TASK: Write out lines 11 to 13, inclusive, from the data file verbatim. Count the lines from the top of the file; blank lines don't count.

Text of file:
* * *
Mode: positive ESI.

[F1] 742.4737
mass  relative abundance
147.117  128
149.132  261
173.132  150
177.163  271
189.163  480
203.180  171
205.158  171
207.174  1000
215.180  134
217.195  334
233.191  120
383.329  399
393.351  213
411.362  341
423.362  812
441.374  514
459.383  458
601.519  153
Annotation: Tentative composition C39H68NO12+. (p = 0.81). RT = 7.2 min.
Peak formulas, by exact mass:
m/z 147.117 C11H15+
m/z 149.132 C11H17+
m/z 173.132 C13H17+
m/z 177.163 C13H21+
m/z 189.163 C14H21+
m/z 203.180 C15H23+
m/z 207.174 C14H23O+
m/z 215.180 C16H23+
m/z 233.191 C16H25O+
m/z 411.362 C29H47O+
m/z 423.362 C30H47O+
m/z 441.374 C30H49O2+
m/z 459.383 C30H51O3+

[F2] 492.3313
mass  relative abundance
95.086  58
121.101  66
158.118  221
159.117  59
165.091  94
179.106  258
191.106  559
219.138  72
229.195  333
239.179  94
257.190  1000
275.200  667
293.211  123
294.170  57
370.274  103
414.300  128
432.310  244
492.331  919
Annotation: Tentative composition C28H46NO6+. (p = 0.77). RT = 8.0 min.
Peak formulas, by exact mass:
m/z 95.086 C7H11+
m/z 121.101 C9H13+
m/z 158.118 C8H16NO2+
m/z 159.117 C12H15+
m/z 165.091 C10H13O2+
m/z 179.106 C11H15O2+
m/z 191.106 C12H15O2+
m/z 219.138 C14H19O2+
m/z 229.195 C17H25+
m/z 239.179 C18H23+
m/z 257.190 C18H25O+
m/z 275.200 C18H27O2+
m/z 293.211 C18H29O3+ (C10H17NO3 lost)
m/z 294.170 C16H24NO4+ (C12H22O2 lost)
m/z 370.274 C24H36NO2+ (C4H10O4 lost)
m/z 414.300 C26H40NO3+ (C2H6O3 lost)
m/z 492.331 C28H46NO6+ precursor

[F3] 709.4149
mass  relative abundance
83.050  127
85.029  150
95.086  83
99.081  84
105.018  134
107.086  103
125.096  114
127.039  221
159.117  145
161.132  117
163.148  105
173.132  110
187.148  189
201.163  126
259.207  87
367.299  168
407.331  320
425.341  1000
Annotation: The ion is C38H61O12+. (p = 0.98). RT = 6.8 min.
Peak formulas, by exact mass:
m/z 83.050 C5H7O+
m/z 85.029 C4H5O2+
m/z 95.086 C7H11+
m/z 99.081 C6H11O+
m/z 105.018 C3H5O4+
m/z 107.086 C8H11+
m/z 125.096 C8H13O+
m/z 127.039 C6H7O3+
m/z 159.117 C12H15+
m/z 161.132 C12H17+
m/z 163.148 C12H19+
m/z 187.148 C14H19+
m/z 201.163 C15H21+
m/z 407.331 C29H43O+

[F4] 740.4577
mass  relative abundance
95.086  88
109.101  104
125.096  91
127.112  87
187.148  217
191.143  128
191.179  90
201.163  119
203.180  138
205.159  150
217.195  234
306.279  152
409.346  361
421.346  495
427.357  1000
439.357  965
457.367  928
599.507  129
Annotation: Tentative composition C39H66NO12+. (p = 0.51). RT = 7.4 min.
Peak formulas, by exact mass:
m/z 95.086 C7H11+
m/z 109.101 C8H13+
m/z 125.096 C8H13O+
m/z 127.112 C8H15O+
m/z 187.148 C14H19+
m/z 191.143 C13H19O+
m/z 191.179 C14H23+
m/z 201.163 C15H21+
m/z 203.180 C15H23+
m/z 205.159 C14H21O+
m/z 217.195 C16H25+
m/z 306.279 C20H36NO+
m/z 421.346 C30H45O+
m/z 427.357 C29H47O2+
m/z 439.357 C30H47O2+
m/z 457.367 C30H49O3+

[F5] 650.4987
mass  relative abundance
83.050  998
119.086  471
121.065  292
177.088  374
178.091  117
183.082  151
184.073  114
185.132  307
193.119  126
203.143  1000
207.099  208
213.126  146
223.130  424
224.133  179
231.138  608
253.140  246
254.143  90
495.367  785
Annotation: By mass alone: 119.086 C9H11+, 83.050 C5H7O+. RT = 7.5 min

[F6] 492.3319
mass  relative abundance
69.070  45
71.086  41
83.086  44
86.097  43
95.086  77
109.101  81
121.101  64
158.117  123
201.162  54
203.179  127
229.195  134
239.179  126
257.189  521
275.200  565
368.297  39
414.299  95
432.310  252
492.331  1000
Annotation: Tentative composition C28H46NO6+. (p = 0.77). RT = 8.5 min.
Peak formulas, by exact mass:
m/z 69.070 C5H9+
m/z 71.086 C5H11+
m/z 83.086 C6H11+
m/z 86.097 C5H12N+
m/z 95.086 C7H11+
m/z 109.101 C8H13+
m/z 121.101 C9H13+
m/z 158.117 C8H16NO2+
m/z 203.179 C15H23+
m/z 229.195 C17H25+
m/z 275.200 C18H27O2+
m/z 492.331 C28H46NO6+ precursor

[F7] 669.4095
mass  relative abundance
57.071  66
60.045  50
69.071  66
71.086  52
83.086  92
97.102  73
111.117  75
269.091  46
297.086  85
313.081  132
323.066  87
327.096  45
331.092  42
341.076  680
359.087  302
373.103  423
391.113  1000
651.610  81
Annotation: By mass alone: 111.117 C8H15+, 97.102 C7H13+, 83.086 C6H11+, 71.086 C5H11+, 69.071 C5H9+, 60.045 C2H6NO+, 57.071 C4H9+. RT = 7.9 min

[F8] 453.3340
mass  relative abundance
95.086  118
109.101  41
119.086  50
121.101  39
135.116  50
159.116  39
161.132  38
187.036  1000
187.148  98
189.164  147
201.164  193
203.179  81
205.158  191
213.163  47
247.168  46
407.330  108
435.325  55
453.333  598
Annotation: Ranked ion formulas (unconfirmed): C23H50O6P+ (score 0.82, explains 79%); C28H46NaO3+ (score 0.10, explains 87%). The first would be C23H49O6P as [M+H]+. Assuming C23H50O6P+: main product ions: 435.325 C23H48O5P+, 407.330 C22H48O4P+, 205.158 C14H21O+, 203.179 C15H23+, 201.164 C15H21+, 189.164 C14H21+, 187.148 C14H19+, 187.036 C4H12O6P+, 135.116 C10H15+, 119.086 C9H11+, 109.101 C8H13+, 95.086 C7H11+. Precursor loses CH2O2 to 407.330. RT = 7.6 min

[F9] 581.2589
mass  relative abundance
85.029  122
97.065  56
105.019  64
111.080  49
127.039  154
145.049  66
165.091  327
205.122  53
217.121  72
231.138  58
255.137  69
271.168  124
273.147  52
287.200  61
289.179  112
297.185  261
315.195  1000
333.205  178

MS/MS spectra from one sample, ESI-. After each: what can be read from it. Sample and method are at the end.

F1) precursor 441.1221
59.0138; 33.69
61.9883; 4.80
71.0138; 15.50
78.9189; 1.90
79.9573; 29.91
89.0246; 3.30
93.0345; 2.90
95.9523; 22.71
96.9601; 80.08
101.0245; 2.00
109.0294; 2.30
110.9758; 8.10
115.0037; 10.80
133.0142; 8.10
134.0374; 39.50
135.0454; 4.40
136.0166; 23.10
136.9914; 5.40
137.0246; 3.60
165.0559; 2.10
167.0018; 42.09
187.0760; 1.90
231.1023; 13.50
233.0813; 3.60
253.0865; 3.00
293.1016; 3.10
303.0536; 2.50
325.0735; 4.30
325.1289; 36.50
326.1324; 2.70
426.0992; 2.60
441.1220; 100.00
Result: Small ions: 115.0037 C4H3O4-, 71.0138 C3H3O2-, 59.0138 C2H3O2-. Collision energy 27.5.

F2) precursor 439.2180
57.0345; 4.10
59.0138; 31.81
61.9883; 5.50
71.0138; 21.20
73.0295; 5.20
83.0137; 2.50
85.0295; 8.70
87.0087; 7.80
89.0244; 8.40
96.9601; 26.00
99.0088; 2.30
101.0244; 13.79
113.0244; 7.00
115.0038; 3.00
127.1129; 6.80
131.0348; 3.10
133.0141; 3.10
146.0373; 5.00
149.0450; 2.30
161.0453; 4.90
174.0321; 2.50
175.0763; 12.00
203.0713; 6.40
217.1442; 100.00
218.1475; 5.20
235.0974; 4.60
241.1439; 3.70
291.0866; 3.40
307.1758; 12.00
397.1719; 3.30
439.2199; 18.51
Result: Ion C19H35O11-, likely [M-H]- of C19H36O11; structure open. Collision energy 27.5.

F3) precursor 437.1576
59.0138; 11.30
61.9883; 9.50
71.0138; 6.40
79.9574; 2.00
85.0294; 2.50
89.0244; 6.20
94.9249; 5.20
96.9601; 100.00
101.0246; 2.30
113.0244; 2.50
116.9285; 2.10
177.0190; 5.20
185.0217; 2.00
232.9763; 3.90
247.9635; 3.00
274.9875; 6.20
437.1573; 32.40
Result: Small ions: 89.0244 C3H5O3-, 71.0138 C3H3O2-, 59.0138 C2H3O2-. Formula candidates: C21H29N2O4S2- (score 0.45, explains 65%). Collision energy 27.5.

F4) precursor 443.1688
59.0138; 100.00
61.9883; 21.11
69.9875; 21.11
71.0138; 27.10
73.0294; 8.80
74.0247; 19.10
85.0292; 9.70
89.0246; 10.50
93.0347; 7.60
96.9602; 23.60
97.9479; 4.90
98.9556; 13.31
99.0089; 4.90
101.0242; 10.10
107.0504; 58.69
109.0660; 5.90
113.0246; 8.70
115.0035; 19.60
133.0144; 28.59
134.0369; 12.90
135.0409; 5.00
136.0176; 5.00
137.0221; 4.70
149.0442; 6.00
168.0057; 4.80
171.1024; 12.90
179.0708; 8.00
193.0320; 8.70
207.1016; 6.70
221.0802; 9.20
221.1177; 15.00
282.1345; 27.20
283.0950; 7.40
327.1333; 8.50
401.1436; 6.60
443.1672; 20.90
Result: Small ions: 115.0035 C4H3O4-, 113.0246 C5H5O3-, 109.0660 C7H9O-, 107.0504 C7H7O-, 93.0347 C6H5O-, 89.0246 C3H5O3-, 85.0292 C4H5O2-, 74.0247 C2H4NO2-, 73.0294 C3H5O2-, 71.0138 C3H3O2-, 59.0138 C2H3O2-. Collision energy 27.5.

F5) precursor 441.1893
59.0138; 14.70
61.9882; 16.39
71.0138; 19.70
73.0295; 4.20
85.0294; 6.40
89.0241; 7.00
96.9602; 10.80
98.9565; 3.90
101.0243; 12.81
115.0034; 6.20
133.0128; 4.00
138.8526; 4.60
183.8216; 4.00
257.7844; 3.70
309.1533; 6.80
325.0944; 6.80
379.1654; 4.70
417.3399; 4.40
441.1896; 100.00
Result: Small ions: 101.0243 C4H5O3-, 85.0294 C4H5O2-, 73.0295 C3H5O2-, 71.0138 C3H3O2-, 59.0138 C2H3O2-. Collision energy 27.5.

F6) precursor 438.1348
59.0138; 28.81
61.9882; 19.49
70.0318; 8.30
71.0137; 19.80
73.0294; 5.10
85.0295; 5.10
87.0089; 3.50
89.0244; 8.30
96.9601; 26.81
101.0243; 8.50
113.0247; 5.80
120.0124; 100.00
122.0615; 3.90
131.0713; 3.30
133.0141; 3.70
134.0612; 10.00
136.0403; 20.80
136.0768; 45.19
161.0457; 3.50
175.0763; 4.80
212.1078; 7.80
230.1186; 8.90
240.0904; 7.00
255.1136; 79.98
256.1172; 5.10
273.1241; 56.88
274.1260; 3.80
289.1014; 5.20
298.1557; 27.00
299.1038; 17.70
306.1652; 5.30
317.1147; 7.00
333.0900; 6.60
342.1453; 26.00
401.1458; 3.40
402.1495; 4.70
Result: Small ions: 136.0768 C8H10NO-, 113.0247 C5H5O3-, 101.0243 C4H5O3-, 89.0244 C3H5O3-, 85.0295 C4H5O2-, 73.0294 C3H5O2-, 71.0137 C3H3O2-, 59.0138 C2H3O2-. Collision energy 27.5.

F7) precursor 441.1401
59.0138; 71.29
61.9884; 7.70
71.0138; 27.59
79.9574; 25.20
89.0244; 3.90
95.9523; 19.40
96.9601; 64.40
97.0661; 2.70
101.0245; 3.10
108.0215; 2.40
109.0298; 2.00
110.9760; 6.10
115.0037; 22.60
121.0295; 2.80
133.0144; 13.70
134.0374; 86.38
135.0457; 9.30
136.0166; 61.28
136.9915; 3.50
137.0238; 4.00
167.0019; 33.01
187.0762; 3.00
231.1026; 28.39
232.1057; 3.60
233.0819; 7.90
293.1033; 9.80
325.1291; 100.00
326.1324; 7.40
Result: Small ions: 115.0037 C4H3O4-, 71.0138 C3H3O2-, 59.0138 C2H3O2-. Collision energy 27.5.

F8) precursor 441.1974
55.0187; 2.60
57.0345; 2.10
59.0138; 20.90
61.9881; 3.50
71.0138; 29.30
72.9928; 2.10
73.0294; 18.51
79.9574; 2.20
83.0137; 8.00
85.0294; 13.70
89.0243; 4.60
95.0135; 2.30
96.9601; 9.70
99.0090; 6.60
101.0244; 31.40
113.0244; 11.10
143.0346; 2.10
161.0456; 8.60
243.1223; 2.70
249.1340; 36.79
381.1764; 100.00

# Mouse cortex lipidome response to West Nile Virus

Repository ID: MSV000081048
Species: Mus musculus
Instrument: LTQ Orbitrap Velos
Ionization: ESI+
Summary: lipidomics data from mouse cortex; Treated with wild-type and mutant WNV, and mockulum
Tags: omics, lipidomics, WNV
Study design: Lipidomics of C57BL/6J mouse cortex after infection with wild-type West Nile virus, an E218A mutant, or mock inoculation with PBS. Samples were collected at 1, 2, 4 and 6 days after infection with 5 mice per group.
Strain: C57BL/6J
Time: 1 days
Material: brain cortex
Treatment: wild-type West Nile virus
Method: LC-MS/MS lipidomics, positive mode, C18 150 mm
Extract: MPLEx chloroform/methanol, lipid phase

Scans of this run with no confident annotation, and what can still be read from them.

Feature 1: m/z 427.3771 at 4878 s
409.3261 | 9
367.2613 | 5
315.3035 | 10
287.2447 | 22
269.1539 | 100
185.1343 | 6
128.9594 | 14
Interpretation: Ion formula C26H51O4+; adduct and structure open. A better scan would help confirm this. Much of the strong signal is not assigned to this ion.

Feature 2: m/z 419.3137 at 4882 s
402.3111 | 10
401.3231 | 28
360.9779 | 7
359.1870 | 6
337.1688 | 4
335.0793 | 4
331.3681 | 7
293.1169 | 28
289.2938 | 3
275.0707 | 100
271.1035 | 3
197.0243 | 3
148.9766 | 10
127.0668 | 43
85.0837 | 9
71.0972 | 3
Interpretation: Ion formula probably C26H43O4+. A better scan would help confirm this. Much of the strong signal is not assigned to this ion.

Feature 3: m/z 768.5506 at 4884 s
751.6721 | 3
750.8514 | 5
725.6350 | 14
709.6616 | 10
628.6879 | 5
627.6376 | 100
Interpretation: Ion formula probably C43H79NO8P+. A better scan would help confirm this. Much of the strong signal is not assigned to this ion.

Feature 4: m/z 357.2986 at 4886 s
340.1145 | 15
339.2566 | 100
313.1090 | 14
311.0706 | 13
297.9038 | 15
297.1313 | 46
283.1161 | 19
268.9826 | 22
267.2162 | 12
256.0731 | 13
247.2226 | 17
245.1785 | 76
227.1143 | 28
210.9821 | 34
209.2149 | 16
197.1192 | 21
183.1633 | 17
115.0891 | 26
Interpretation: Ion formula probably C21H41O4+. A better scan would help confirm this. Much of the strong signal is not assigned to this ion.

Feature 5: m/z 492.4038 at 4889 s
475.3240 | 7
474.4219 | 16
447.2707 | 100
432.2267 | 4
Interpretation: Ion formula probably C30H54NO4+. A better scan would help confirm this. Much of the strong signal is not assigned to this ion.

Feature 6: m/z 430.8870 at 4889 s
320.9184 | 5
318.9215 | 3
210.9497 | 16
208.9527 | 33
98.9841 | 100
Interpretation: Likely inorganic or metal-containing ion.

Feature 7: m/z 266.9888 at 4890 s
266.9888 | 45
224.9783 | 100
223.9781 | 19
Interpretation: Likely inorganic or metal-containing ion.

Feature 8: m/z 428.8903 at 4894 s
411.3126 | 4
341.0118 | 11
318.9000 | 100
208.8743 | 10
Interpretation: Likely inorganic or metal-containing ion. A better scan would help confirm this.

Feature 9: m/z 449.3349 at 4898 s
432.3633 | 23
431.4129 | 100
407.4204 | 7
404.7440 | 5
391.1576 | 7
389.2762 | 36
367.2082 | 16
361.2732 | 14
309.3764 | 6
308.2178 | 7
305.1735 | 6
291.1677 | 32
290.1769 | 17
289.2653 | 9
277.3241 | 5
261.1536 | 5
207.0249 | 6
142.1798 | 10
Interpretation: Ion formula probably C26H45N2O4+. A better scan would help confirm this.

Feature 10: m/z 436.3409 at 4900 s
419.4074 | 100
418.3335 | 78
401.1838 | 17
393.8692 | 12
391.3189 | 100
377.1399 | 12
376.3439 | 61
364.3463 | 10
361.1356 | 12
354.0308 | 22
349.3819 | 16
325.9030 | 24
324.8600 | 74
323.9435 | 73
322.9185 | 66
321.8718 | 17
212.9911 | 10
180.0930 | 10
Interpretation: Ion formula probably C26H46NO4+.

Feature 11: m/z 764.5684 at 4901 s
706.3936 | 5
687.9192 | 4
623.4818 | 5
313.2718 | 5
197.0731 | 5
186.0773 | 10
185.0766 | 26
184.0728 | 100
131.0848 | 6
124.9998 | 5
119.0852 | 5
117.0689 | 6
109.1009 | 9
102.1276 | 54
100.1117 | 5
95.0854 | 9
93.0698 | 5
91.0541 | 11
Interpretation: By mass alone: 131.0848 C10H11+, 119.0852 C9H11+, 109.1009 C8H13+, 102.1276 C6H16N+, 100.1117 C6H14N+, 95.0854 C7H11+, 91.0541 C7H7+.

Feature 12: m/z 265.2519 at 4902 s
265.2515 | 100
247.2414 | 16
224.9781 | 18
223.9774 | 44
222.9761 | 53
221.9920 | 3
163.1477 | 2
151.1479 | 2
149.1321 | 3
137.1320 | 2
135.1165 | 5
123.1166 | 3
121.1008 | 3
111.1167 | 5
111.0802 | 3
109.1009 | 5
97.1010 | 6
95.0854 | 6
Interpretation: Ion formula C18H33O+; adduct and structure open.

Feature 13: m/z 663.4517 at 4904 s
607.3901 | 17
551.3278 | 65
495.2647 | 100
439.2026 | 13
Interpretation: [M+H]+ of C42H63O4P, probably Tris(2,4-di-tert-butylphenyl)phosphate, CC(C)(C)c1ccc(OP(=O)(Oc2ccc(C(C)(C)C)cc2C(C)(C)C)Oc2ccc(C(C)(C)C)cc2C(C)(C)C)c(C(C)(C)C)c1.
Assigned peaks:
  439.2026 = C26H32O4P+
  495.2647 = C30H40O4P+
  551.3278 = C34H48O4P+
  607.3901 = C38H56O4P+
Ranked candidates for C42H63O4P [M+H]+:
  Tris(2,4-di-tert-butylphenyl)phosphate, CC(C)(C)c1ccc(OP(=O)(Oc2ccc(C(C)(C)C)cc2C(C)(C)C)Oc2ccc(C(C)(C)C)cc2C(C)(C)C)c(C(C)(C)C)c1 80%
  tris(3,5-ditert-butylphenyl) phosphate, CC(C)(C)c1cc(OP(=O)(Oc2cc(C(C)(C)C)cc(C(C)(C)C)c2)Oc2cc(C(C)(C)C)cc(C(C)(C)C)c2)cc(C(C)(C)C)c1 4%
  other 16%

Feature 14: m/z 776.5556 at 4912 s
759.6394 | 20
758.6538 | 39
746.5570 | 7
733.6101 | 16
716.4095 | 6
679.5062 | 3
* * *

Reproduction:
207.174  1000
215.180  134
217.195  334